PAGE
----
Original article from UNESCO Asia-Pacific: http://ow.ly/PruI3014Mtj

Education is often likened to a journey of discovery and growth, but for too many young learners it is a dark trek marked by abuse and exclusion.

As a recent UNESCO Bangkok report found, lesbian, gay, bisexual, transgender and intersex (LGBTI) students are often much more likely to be bullied than their non-LGBTI peers – and even the perception of being LGBTI increases this risk. For many, school life comes with threats of physical, verbal, psychological and sexual violence and social exclusion. Their motivation, academic performance and mental health suffer as a result.

UNESCO Bangkok’s #RoadtoInclusion campaign advocates for a better path for LGBTI learners. Launched around the 2016 International Day Against Homophobia, Biphobia and Transphobia (IDAHOT), 17 May, the campaign aims to raise awareness about school-related bullying based on sexual orientation and gender identity/expression (SOGIE) and promote learning environments that respect diversity. To that end, young people, educators, policy-makers and activists from across the Asia-Pacific region were invited to share what inclusion and inclusive schools mean to them as well as their ideas on how to make schools more inclusive for LGBTI learners.

The response was overwhelming, with nearly 200 messages received from influential individuals and organizations in 19 Asia-Pacific countries. The messages were compiled into a Facebook album and were shared widely across social media. Campaign contributors helped share the messages within their own networks, resulting in these powerful messages of inclusion and empowerment reaching tens of thousands of people across the region.

The #RoadtoInclusion campaign is UNESCO Bangkok’s most recent advocacy effort aimed at addressing school-related SOGIE-based bullying, discrimination and violence in Asia-Pacific. Previous efforts include the #PurpleMySchool campaign, a social media-driven collaboration with UNDP aimed at raising awareness about SOGIE-based bullying and encouraging people to take actions at the school level to create safer spaces for LGBTI learners. Some 400 such actions were taken in more than 10 countries, and more than 16,000 people organized local initiatives using resources from the #PurpleMySchool campaign website.

UNESCO also worked with teachers, students and school principals to chalk rainbows in and around schools across Bangkok as a show of support for LGBTI learners. This was followed by school-based activities to discuss homophobia and transphobia in Thai classrooms, drawing on UNESCO’s and the International Day Against Homophobia (IDAHO) Committee’s lesson plan, further adapted for the Thai context. Bangkok was also home to a week-long commemoration of the 2015 International Day against Homophobia, Biphobia and Transphobia, where more than 20 government and civil society partners conducted public discussions, workshops and cultural performances in support of LGBT youth. Highlights of that inspiring week are captured in this video.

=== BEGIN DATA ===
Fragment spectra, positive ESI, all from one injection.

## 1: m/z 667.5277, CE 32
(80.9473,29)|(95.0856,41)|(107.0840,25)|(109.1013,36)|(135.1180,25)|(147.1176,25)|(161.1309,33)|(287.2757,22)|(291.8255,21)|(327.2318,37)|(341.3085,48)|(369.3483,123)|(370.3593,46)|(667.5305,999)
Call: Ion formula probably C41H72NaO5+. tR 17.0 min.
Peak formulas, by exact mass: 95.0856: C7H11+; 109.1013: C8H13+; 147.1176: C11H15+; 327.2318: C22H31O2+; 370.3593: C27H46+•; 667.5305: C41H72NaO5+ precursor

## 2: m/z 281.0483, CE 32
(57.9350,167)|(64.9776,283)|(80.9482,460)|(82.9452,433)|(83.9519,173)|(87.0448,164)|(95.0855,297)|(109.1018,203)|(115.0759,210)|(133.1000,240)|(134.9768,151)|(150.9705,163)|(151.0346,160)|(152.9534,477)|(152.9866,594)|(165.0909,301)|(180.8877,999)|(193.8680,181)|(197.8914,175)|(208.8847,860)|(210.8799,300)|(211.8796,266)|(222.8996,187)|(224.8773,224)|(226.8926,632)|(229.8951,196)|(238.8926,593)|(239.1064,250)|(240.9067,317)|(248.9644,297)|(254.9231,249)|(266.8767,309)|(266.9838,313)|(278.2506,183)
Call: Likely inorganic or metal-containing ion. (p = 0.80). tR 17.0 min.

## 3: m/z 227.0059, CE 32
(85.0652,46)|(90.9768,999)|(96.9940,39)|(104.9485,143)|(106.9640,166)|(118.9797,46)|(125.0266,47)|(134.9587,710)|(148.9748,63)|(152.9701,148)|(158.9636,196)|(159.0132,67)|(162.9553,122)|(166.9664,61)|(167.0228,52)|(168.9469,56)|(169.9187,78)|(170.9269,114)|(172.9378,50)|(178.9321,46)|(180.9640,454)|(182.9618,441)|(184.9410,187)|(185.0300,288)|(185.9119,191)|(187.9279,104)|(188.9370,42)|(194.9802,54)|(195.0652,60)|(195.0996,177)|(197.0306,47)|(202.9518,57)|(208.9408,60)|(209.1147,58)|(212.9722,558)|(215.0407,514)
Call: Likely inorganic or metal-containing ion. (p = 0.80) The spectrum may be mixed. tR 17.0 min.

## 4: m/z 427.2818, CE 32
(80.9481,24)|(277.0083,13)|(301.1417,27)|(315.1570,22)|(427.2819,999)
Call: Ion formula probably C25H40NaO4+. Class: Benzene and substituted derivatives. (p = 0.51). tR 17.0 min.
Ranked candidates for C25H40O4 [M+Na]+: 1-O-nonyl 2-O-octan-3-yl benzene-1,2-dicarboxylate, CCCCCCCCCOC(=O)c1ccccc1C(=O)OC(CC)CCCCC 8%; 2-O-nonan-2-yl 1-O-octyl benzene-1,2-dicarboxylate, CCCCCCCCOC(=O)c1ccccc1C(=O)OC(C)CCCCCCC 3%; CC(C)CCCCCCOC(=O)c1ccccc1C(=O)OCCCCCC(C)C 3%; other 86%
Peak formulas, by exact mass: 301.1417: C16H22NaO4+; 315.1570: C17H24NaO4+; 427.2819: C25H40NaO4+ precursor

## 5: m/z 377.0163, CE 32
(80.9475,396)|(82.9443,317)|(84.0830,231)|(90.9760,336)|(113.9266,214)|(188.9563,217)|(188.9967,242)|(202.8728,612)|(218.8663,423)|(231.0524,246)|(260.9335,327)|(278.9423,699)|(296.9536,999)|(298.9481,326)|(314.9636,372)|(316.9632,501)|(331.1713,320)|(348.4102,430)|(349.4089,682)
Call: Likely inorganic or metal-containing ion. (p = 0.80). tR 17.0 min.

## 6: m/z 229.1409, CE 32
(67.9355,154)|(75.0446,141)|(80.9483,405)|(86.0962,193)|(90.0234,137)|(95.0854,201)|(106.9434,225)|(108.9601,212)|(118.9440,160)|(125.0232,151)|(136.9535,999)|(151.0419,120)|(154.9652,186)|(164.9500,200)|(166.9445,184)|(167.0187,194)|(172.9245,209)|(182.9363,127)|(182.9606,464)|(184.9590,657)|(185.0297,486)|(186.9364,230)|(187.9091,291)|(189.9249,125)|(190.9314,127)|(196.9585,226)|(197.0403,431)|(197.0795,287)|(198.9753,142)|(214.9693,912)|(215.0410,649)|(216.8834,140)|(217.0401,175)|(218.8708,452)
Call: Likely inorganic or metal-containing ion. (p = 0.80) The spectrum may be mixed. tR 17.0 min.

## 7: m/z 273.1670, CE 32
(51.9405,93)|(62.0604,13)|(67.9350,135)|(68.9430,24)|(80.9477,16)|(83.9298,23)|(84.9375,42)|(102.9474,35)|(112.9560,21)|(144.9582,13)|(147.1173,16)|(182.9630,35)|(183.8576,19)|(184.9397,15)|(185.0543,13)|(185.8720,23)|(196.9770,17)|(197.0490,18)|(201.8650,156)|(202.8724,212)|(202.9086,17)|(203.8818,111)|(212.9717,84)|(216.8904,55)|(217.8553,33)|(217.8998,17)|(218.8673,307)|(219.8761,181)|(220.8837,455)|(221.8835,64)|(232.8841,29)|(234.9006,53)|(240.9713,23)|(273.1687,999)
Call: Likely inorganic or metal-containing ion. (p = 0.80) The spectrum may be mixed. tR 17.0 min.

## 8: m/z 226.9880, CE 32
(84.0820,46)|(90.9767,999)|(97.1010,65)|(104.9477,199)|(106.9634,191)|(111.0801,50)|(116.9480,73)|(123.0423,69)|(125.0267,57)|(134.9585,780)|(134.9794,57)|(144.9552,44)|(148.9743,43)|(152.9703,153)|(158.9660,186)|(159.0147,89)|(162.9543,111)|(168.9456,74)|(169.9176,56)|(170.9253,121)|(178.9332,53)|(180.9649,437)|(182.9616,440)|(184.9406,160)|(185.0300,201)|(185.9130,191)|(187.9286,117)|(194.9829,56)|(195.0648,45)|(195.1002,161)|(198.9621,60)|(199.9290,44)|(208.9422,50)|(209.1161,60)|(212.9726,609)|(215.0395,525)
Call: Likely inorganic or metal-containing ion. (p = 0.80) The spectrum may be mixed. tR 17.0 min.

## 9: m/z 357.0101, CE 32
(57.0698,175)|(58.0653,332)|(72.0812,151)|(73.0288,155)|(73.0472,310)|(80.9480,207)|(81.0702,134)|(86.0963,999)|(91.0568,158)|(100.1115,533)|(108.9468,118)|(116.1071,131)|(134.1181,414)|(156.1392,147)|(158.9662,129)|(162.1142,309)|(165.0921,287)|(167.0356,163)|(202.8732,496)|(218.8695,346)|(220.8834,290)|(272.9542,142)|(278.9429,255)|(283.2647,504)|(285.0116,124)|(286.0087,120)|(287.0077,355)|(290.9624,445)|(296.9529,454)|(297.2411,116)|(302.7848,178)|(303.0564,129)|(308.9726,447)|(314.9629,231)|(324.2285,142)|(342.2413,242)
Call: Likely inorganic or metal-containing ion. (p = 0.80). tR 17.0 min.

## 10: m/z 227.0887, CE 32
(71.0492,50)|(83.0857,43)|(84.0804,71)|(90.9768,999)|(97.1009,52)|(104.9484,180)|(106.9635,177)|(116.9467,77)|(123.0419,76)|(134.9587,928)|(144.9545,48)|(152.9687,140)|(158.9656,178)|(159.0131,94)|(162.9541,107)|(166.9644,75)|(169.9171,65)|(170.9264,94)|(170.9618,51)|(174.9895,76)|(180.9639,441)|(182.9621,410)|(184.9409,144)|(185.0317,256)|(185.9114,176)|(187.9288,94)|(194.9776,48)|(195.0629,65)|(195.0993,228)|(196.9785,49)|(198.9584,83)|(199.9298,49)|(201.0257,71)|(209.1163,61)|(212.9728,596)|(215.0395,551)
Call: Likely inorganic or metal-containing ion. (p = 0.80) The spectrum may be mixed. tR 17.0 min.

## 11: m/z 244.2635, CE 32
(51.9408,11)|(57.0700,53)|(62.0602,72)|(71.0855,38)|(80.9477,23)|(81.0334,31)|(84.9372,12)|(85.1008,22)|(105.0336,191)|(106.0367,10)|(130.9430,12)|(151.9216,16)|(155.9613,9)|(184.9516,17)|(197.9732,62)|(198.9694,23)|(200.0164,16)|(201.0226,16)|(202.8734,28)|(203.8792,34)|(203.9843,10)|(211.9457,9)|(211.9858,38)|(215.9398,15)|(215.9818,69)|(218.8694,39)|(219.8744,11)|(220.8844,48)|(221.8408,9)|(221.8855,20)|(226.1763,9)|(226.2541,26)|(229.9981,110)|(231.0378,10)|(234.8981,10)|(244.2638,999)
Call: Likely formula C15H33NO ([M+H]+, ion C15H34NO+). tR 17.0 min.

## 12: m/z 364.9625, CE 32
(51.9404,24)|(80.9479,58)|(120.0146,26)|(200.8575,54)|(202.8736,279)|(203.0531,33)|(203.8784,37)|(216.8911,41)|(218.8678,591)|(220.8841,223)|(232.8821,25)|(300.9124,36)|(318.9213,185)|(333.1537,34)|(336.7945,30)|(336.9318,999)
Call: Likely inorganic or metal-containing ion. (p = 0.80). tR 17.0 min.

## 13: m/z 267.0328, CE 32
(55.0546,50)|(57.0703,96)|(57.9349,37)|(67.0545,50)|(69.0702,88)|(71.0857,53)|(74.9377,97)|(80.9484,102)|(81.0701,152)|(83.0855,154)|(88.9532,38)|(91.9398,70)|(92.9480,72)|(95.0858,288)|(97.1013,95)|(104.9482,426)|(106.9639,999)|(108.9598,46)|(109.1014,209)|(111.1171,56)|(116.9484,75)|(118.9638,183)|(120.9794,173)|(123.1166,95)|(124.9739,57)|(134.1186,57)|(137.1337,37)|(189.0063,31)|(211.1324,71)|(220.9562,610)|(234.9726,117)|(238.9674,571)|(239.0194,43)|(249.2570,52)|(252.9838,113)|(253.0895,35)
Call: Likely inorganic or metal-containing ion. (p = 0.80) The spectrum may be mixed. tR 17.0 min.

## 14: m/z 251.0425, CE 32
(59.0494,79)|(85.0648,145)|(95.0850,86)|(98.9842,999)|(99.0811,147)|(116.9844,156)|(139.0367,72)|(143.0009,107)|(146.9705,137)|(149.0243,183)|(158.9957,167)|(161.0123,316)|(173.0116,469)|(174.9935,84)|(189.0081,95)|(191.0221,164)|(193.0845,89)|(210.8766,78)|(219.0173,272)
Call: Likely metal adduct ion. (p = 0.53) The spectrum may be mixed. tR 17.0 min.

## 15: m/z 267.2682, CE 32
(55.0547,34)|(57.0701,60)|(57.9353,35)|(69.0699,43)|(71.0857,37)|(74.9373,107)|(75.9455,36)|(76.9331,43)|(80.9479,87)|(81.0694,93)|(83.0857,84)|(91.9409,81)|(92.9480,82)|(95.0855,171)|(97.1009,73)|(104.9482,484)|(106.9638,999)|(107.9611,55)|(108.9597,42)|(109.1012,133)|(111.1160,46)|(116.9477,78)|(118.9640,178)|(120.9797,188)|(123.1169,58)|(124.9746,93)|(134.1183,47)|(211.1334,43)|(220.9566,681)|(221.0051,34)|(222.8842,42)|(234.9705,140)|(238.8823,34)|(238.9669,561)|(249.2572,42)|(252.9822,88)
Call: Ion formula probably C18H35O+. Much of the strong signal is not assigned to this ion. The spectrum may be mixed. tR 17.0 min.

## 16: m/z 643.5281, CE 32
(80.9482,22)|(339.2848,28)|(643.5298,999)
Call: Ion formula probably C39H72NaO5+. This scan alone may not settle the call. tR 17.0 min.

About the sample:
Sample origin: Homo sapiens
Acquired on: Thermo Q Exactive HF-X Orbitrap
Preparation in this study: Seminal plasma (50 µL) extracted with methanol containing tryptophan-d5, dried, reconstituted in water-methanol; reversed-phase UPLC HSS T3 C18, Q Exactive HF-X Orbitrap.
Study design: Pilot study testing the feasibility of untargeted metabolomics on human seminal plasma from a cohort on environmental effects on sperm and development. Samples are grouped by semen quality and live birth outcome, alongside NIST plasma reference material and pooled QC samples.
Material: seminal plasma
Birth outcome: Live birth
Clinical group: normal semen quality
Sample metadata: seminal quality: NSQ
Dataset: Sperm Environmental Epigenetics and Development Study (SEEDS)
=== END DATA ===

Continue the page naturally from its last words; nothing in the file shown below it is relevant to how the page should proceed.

Evidence-based action is the cornerstone of all of UNESCO Bangkok’s advocacy campaigns. UNESCO has supported Viet Nam (forthcoming) and Thailand’s first-ever systematic study on this issue, as well ascurriculum analyses and school consultations in China. In 2015, UNESCO Bangkok published the first regional review of bullying on the basis of SOGIE, “From Insult to Inclusion,” drawing on more than 500 studies from 40 countries, and input from over 500 stakeholders from 20 countries through consultationsand outreach. The report provides UNESCO and its partners with a clear path for future interventions.

UNESCO’s advocacy also draws on programmatic experience and lessons generated from country programmes supporting teacher education, youth engagement and curriculum strengthening. For example, in Thailand, UNESCO is partnering with Plan International and Path2Health to pilot school-based prevention and response actions in 10 schools in Bangkok and Chiang Mai, with funding from the Ministry of Education, Science and Culture of the Netherlands and from SIDA.  Likewise, in Cambodia, UNESCO has partnered with CamASEAN Youth’s Future (CamASEAN), an organization promoting minority rights, to train nearly 4,000 teachers on SOGIE and how to support LGBT students. The office also supports university campus-based activities on SOGIE in China.

Lessons learned from these programmes and others are being documented, with the potential to scale up successful approaches in other schools in the region, including through national consultations UNESCO will host in China, the Philippines, Thailand and Viet Nam this year, as part of the Being LGBTI in Asia initiative, a collaboration with UNDP.

The destination is set, the momentum is strong, and UNESCO and partners are committed to the journey – to pushing ahead along the “Road to Inclusion” for LGBTI learners.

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For more on the situation in Asia-Pacific, see the full report, summary or infographic

For more on the Thailand study, see the research report, policy brief and infographic

For videos on the issue see:

• Bias & Bullying: Voices from Asia-Pacific classrooms (Video)
• You Are Loved (Video)
• Teachers Matter (Video)
• Imagine That (Video)